Wildlife - Species
Species Specific Regulations
Licenses: Hunting License required.
Limits: Weapon restrictions according to game zones please check for Limitations.
Opossum (Didelphis virginiana)
Females are usually smaller than males. The underfur is white at the base and black at the tip and is penetrated by longer coarse white guard hairs. This gives the opossum a general grayish white appearance. The tail is hairless and is adapted for grasping.
The opossum weighs 4 to 7 lbs. and stands 6 to 8 inches high at the shoulder.
Approximately 2-4 years.
The opossum is one of the most adaptable animals in North America. The diversity of food items it will utilize allows it to live in almost all habitats in South Carolina. Opossums thrive in both woodlands and farmlands and are also commonly found in residential areas.
The only marsupial native to the United States, the opossum is found from the plains states to the Atlantic coastal states, and from Mexico to southern Ontario. They were introduced in California. Opossums are abundant in every county in South Carolina.
The opossum diet is the most varied of all furbearers, with insects being the most important item. Opossums are known to eat fruits, crayfish, snails, worms, frogs, salamanders, dead fish and other carrion, mice, snakes, birds' eggs and sometimes even birds and rabbits.
Peak Breeding Activity
The opossum is polygamous, breeding from January through August.
Females produce at least 2 litters annually in their southern range. After gestation, the young crawl from the genital opening to the pouch where they each attach to a nipple for a period of 6 to 7 weeks. This peculiar development trait is characteristic of the marsupial group. At about 80 days, the young leave the pouch and often ride on the mother’s back. Young are weaned at 95 to 100 days and disperse to be on their own shortly afterward.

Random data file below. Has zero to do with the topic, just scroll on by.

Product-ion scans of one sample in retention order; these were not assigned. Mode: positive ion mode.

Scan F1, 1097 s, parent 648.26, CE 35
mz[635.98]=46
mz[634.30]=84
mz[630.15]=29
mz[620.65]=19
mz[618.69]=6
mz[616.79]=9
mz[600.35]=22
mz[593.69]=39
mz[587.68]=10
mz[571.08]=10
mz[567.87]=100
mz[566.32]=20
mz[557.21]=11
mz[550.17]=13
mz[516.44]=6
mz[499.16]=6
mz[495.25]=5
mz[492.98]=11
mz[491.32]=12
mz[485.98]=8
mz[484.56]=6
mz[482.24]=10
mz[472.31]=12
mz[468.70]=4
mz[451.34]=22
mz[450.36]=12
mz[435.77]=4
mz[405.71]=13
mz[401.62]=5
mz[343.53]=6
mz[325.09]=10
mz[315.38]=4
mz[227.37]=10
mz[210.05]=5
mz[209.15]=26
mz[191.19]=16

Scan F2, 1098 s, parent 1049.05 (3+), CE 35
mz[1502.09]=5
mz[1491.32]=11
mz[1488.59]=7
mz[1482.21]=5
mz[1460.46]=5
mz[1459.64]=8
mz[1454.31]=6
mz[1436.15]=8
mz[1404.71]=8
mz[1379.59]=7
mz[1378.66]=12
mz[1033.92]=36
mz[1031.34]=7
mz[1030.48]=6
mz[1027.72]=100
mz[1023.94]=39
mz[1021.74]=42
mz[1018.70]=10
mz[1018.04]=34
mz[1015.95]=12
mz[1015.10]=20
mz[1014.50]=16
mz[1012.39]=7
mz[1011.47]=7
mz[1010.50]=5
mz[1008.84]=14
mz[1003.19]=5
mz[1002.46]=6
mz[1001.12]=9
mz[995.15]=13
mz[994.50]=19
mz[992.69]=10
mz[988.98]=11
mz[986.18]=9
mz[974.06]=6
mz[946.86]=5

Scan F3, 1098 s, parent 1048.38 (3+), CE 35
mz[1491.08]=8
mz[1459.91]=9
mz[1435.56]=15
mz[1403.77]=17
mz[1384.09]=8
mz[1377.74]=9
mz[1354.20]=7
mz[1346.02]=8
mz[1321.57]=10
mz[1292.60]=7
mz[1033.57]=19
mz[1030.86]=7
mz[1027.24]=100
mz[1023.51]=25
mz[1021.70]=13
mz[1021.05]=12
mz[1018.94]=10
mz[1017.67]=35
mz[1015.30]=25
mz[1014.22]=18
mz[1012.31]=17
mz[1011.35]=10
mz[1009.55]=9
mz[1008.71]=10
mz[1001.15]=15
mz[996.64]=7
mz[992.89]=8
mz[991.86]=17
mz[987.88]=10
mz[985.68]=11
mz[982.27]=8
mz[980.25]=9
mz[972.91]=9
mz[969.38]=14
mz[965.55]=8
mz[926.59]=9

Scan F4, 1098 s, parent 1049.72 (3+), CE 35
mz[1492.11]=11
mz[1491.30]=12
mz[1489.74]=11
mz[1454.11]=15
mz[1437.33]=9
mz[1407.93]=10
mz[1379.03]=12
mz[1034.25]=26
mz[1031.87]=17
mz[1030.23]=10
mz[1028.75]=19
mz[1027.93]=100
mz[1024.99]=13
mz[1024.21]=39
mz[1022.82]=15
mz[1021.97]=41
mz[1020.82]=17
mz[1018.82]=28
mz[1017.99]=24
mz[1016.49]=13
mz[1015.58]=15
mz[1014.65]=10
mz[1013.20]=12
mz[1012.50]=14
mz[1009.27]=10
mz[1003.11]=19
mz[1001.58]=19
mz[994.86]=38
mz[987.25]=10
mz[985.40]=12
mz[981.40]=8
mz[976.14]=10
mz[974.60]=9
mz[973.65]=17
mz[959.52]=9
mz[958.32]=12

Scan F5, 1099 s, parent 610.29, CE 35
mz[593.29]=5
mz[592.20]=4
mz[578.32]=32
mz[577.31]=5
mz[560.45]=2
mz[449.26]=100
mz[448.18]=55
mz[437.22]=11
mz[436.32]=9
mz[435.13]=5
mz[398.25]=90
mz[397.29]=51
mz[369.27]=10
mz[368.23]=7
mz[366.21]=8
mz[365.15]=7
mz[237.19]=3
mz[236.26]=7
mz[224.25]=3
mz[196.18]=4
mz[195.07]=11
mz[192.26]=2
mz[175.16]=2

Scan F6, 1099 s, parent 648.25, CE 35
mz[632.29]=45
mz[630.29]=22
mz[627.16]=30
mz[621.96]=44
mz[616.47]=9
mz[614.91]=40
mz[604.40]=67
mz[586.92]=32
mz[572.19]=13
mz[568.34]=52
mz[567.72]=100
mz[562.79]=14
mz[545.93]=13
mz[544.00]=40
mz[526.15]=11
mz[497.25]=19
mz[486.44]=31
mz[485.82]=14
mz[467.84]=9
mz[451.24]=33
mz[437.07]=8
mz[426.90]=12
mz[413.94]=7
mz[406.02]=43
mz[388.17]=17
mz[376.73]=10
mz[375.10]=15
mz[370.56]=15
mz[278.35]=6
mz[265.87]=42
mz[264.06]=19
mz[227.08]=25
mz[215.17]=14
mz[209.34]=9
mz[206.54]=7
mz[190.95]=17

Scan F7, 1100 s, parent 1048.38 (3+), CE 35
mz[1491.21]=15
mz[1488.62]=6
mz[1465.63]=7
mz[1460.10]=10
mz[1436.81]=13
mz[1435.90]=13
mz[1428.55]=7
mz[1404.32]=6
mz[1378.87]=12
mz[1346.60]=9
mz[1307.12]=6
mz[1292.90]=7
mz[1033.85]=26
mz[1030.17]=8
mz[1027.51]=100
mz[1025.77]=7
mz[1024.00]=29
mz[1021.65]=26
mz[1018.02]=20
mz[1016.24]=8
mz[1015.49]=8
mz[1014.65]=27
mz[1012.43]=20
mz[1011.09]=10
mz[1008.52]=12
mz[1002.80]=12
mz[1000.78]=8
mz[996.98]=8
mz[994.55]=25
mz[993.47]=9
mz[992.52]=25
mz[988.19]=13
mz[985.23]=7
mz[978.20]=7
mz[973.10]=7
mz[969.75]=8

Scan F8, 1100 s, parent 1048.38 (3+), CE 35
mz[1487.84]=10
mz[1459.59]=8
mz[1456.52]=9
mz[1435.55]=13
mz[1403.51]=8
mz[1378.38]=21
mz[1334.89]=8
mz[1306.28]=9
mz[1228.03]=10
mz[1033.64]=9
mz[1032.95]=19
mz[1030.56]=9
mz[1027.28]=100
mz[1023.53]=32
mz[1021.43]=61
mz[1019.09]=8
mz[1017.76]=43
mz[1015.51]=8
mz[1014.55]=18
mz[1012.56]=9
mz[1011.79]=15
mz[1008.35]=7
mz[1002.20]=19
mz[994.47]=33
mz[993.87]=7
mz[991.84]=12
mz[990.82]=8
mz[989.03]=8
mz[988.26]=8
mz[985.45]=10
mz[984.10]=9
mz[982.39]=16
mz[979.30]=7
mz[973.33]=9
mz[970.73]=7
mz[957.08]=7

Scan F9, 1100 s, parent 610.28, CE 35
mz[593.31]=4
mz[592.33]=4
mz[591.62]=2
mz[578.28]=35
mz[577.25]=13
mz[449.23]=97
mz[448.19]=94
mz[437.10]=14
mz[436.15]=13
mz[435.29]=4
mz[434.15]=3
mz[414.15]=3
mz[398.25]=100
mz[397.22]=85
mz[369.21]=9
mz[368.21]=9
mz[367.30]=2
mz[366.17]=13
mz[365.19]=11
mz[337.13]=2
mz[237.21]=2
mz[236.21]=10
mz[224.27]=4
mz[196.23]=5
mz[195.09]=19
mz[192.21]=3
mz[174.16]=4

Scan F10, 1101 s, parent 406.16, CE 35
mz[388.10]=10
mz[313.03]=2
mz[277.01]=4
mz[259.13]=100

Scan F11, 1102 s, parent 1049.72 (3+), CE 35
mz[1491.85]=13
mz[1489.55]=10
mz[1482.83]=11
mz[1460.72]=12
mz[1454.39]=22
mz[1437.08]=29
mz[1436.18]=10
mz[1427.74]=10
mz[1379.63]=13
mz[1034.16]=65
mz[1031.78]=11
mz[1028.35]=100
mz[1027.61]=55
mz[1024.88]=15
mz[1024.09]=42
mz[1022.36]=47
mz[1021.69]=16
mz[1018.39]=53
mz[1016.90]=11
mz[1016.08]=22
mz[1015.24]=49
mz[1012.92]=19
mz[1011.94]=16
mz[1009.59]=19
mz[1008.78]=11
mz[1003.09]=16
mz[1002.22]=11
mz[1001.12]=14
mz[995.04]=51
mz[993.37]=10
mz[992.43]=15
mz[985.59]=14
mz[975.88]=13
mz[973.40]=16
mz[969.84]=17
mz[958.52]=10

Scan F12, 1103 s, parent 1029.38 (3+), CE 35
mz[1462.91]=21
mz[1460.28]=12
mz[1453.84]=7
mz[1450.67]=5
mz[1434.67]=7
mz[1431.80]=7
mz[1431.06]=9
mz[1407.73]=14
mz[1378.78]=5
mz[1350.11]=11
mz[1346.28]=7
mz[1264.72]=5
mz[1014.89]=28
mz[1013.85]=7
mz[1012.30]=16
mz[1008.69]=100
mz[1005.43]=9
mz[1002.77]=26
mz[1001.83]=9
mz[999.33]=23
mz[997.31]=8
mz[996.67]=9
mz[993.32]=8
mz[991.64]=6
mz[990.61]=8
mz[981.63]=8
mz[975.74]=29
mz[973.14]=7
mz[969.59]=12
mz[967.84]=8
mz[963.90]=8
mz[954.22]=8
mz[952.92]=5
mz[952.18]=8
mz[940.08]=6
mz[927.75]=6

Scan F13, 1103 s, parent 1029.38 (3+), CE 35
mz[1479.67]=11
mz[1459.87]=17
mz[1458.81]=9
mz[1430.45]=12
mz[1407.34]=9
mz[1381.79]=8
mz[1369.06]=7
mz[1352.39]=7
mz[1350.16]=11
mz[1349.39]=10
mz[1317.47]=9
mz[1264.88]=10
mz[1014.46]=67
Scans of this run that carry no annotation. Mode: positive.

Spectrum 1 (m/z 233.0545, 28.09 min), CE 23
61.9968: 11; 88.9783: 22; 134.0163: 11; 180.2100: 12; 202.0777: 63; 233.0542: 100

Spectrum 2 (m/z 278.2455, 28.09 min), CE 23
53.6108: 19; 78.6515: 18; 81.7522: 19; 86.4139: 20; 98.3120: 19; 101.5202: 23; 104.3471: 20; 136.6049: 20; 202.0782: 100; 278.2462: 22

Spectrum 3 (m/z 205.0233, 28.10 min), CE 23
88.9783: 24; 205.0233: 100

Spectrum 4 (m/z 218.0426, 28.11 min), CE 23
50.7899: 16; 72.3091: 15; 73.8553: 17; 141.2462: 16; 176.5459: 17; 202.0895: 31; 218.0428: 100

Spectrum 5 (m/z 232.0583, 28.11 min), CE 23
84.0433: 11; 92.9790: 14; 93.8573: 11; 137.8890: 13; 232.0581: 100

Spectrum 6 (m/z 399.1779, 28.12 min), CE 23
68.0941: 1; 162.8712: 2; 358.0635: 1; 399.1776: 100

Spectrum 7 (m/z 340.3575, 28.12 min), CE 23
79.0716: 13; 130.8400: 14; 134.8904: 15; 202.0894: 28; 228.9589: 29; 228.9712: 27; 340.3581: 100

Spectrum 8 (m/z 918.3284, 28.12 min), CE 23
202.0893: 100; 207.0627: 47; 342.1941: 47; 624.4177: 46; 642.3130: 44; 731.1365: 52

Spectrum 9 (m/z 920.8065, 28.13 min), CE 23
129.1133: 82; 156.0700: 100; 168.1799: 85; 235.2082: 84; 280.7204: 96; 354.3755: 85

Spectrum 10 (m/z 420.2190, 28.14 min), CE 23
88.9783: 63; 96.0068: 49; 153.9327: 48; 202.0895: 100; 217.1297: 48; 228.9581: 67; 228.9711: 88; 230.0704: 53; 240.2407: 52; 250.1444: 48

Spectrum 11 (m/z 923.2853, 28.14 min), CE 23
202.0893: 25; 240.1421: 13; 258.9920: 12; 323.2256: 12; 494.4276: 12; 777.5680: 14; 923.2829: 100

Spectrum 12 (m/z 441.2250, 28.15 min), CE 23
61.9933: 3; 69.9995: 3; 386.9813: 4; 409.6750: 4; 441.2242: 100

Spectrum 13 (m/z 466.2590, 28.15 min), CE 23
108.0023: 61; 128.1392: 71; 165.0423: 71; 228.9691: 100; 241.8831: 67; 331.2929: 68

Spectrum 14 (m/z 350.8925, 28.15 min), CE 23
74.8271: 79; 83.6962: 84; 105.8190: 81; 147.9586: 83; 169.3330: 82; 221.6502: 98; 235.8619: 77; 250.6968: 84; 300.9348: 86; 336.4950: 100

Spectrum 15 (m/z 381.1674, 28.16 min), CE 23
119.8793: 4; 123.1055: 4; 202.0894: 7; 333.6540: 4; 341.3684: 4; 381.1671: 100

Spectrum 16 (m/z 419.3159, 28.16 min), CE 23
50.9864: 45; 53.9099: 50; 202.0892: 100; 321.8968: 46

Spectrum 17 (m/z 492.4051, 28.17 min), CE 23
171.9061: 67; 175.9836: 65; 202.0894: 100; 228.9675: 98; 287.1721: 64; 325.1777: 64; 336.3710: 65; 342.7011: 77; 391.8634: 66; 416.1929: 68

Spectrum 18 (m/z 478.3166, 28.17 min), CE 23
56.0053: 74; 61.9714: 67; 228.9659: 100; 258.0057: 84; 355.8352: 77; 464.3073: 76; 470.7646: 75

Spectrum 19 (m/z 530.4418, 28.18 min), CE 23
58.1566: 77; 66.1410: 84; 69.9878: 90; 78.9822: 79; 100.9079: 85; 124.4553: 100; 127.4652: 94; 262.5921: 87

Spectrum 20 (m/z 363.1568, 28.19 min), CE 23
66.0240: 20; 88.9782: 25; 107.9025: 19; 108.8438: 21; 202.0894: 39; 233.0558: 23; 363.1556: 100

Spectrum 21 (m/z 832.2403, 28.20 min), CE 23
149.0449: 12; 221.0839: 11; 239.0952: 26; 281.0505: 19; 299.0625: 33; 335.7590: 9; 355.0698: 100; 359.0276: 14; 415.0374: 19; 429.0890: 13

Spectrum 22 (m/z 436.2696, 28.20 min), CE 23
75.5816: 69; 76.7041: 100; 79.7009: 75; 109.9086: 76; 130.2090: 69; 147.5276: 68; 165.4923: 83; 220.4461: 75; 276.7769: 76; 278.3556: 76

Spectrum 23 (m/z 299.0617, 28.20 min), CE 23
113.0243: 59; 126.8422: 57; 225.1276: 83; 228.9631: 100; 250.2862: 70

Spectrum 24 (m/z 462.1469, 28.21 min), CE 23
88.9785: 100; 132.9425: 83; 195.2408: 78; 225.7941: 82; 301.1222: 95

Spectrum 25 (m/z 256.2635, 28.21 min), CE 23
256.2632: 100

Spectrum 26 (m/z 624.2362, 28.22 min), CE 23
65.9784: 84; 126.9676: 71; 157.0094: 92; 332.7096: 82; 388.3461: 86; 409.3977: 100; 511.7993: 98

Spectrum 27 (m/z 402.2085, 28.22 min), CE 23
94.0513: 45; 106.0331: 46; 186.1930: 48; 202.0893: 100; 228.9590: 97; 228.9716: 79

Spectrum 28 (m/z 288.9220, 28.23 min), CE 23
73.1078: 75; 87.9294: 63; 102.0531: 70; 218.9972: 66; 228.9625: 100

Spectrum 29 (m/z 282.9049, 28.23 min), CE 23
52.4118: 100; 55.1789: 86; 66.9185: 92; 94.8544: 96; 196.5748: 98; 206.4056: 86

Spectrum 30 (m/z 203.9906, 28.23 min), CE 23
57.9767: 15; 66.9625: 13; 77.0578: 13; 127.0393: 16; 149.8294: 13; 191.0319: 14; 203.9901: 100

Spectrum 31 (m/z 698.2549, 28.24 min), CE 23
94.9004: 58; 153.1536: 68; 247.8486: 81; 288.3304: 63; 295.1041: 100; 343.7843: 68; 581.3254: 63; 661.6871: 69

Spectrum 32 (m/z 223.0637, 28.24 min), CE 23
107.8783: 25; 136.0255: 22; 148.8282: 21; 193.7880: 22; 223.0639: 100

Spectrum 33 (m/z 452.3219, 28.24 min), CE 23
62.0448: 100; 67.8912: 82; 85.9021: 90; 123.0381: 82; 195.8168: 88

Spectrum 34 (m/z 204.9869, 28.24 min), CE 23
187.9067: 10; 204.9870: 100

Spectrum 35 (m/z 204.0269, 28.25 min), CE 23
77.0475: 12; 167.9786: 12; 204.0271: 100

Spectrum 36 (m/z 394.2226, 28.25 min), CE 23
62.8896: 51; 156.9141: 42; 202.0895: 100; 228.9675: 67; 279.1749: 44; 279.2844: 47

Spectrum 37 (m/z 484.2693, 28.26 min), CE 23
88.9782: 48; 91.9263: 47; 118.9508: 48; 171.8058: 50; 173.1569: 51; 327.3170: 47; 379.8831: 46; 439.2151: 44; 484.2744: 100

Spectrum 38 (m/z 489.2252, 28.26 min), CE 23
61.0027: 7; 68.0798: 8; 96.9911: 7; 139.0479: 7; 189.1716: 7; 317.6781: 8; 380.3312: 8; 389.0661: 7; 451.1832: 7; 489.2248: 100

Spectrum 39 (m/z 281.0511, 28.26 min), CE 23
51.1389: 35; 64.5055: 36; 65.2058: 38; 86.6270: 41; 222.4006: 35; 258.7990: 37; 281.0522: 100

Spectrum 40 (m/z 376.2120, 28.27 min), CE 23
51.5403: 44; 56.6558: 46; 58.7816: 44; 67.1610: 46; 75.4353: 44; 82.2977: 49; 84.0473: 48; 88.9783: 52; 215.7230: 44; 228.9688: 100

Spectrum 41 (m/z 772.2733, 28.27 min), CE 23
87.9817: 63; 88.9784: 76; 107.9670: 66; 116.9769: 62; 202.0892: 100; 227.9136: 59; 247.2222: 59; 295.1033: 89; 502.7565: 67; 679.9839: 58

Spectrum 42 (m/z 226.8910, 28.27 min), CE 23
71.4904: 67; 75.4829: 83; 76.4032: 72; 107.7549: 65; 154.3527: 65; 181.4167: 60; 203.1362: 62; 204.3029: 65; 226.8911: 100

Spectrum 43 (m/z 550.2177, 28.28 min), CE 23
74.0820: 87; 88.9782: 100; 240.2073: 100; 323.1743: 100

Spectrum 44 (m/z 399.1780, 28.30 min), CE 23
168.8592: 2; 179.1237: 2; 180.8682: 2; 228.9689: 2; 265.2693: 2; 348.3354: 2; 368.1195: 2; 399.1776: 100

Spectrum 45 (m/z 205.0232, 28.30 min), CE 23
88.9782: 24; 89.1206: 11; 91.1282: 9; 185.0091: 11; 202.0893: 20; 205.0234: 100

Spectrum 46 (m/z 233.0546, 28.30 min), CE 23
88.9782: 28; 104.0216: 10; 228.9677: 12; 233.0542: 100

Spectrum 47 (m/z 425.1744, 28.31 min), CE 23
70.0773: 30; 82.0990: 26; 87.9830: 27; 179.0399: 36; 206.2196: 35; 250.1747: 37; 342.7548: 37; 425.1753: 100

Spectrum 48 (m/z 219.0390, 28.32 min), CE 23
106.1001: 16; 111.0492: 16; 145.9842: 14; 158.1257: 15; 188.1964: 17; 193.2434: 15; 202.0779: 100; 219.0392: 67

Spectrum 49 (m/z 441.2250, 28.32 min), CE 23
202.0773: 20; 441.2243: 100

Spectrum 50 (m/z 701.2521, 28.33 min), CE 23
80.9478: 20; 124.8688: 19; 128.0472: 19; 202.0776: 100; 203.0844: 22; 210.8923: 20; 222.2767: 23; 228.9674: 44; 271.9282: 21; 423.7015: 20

13 days and the average litter size is 7 to 11
Opossums are subject to a high degree of predation, numerous parasites, and highway mortality.
The opossum is one of the most common furbearers in South Carolina. Because of their relatively low fur value, very few opossum pelts are sold. Opossums are usually caught incidental to trapping for other furbearers and are often hunted with dogs. Opossum meat is sometimes eaten by sportsmen
Publications and Literature
Baker, O.E., Carmichael, D. Breck, South Carolina Furbearers. Wildlife and Freshwater Fisheries Division. Columbia, South Carolina
Fur Harvest Hunting and Trapping are provided in the Fur Harvest Brochure which is a summary of the state statutes regarding the commercial harvest of furbearers. Applicable statutes are listed in parentheses at the end of each section of this brochure. Copies of actual statutes of the SC Code of Laws are available online from the SC Legislature at www.scstatehouse.gov or by writing: Furbearer Program, SC Department of Natural Resources, P.O. Box 167, Columbia, SC 29202.
Some of the files above are provided in the Adobe® Acrobat® (PDF) format. Adobe® Reader® is required to open these files and is available as a free download from the Adobe® Web site.
SCDNR Furbearer Project
P. O. Box 167
Columbia, SC 29202-0167